May 29, 2008
During an appearance at a Long Island bookstore last month, former Speaker of the House Newt Gingrich was asked by a member of the audience why the United States has not been hit again since 9/11.
"I honestly don’t know," Gingrich replied. "I would have expected another attack. I was very, very worried … when we had the sniper attacks, because the sniper attacks were psychologically so frightening. … I was amazed that the bad guys didn’t figure out how to send ten or twelve sniper teams.""This is … one of the great tragedies of the Bush administration," Gingrich continued. "The more successful they’ve been at intercepting and stopping bad guys, the less proof there is that we’re in danger. And therefore, the better they’ve done at making sure there isn’t an attack, the easier it is to say, ‘Well, there never was going to be an attack anyway.’ And it’s almost like they should every once in a while have allowed an attack to get through just to remind us."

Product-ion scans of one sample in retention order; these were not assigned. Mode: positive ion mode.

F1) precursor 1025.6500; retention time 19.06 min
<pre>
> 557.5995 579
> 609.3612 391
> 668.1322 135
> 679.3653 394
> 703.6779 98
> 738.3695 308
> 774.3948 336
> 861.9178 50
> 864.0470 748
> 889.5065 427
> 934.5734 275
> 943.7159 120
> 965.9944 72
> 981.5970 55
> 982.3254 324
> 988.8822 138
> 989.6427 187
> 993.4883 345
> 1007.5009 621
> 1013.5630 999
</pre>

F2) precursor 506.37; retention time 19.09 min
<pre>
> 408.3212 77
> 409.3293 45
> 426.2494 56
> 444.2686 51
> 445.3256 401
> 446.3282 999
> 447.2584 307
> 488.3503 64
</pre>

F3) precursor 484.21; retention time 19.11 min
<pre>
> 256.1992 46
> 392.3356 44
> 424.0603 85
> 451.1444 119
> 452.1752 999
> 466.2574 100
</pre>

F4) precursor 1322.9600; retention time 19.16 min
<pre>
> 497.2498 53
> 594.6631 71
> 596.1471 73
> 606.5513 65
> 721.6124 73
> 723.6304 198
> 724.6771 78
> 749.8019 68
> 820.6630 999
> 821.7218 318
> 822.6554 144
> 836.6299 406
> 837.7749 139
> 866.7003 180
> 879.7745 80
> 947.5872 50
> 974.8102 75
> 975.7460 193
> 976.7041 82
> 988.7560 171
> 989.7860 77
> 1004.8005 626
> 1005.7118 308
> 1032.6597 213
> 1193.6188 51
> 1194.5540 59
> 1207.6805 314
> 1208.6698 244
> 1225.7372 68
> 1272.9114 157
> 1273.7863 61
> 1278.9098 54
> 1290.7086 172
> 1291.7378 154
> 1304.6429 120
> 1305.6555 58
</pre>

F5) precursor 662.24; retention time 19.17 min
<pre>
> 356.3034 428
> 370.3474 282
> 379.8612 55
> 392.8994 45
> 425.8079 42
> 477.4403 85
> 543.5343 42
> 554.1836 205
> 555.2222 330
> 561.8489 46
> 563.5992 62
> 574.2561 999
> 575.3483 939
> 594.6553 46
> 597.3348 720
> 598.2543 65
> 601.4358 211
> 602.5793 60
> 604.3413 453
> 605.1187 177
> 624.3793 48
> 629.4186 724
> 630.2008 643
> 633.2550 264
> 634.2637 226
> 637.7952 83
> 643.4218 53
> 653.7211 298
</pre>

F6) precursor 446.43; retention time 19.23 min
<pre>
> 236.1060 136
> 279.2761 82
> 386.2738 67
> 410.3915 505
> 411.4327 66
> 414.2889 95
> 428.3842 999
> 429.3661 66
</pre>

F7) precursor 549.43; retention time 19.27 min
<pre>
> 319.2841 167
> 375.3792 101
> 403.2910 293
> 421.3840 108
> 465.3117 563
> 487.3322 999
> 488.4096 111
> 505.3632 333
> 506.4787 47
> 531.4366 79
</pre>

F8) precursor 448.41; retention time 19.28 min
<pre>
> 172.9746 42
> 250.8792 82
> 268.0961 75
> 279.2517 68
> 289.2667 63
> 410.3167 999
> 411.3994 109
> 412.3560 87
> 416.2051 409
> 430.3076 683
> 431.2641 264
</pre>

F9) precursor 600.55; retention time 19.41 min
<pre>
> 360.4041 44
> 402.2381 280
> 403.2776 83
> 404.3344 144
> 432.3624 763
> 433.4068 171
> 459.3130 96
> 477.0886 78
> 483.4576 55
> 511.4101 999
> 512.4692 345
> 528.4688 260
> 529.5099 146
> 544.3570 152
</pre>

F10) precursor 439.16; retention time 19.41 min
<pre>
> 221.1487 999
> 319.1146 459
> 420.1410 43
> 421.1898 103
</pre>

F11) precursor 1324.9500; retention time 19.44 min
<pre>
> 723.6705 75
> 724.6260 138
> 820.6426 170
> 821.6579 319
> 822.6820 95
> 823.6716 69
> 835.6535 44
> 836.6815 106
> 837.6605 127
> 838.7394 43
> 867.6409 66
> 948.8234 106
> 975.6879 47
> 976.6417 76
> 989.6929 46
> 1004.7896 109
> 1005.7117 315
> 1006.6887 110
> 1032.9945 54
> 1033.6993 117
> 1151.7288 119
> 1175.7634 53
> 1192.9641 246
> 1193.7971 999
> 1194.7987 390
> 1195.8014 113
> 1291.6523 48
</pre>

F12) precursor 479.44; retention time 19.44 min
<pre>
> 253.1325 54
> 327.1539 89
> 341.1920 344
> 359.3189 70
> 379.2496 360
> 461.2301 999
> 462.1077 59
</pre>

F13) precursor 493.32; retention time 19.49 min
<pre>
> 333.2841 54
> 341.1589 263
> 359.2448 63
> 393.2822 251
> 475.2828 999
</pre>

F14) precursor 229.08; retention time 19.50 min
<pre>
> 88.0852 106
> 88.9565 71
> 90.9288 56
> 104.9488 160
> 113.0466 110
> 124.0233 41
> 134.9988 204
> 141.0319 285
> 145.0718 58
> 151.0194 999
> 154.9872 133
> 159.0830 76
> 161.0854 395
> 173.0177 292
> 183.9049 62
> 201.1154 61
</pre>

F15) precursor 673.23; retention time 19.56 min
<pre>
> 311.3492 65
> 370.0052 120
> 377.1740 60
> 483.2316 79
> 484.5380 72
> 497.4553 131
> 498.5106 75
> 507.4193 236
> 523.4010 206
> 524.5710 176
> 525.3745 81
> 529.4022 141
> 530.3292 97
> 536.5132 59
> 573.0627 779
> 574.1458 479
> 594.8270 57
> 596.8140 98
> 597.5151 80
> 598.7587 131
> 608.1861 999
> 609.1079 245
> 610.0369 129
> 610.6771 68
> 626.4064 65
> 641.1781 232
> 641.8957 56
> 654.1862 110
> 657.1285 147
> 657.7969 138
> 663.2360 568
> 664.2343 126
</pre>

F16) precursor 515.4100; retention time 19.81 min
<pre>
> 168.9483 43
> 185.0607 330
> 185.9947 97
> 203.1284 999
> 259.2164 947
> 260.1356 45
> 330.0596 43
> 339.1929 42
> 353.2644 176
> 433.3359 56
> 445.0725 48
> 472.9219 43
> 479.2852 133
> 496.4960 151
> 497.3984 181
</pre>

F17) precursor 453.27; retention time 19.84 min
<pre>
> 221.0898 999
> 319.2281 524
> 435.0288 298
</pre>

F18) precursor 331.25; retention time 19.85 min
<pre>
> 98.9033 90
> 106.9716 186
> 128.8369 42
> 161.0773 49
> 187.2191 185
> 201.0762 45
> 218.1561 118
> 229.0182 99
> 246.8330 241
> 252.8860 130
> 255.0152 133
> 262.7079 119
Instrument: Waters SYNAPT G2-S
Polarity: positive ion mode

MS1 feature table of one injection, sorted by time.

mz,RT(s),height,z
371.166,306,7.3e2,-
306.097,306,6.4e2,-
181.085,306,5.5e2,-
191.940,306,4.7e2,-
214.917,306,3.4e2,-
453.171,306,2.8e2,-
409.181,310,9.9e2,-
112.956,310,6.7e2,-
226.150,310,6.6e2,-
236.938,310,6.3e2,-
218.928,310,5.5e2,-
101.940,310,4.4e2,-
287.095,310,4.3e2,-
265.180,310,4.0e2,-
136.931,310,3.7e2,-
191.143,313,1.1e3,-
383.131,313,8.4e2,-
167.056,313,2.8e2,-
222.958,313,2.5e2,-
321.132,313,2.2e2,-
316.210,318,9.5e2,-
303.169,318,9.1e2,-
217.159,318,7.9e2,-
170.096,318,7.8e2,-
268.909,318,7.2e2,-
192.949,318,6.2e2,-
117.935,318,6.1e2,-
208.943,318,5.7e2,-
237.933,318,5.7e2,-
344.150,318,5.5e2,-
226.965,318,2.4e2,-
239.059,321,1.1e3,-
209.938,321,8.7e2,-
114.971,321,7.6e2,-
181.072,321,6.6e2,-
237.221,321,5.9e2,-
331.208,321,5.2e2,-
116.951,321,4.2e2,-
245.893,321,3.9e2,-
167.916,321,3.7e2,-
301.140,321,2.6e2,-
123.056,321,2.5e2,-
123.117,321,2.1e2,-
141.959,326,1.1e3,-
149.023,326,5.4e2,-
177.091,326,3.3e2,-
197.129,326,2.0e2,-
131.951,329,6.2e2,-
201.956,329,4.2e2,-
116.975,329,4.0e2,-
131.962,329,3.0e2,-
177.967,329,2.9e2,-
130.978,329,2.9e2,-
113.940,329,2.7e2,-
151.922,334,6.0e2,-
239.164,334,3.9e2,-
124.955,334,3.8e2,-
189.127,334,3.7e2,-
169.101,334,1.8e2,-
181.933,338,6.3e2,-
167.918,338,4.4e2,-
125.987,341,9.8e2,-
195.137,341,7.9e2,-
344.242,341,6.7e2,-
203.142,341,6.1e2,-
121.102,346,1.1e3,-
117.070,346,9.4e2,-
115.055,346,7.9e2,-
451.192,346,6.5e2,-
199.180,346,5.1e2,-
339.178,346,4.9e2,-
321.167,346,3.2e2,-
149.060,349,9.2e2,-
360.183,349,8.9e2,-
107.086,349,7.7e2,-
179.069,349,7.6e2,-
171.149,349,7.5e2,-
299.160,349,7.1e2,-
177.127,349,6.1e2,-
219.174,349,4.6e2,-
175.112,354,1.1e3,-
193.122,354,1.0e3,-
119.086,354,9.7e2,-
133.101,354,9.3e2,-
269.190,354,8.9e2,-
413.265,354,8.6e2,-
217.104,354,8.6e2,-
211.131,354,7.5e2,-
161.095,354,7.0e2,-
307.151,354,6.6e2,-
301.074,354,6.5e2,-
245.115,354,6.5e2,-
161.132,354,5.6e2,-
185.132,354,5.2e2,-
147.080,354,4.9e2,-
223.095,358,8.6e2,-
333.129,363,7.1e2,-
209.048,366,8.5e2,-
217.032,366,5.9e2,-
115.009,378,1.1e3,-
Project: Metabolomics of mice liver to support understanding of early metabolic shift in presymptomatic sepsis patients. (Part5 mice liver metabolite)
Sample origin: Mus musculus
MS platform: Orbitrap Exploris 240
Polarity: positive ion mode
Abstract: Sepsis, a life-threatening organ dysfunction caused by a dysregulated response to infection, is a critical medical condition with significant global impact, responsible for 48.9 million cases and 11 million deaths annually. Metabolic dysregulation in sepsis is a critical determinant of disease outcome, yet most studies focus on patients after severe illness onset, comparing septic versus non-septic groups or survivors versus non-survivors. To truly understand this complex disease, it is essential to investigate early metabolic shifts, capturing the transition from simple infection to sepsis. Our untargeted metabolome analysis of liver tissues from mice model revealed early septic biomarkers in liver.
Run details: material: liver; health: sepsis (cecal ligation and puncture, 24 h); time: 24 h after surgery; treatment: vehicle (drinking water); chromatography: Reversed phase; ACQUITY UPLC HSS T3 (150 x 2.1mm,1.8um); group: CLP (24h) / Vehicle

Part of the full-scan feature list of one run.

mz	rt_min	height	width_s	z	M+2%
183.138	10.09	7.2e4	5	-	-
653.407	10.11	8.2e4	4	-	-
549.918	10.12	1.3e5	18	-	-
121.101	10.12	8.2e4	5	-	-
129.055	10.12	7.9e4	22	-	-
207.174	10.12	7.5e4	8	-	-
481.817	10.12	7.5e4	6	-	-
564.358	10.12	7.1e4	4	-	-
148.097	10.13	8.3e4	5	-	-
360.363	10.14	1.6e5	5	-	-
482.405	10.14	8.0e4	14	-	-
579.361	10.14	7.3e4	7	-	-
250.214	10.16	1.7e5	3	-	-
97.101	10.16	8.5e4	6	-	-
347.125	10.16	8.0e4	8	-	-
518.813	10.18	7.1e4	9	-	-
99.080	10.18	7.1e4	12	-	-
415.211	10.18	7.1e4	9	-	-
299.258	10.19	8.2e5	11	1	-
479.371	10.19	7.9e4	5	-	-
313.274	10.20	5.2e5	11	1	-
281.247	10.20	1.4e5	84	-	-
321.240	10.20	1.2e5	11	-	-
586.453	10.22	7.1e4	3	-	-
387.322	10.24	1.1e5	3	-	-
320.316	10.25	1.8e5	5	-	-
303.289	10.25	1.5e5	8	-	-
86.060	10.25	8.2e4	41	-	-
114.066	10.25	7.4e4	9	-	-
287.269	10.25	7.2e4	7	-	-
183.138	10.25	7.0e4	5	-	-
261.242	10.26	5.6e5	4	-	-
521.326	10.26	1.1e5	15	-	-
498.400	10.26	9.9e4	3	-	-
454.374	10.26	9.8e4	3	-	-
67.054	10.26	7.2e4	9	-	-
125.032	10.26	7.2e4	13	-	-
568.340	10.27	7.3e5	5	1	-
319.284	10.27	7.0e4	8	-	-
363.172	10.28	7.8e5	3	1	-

Gingrich then recommended splitting the FBI into a domestic crime unit, which would respect civil liberties, and a "small but very aggressive anti-terrorism agency" with "extraordinary ability to eavesdrop."
"I think that your liberties in a domestic setting are paramount," Gingrich explained. "I would rather risk crime than risk losing my civil liberties. But I would not rather risk a nuclear weapon. … I think the greatest danger to our liberty is to actually have the country end up in the kind of attack that would lead us to favor a dictatorship for security."
This video is from C-SPAN 2, broadcast April 29, 2008. The full video can be viewed here.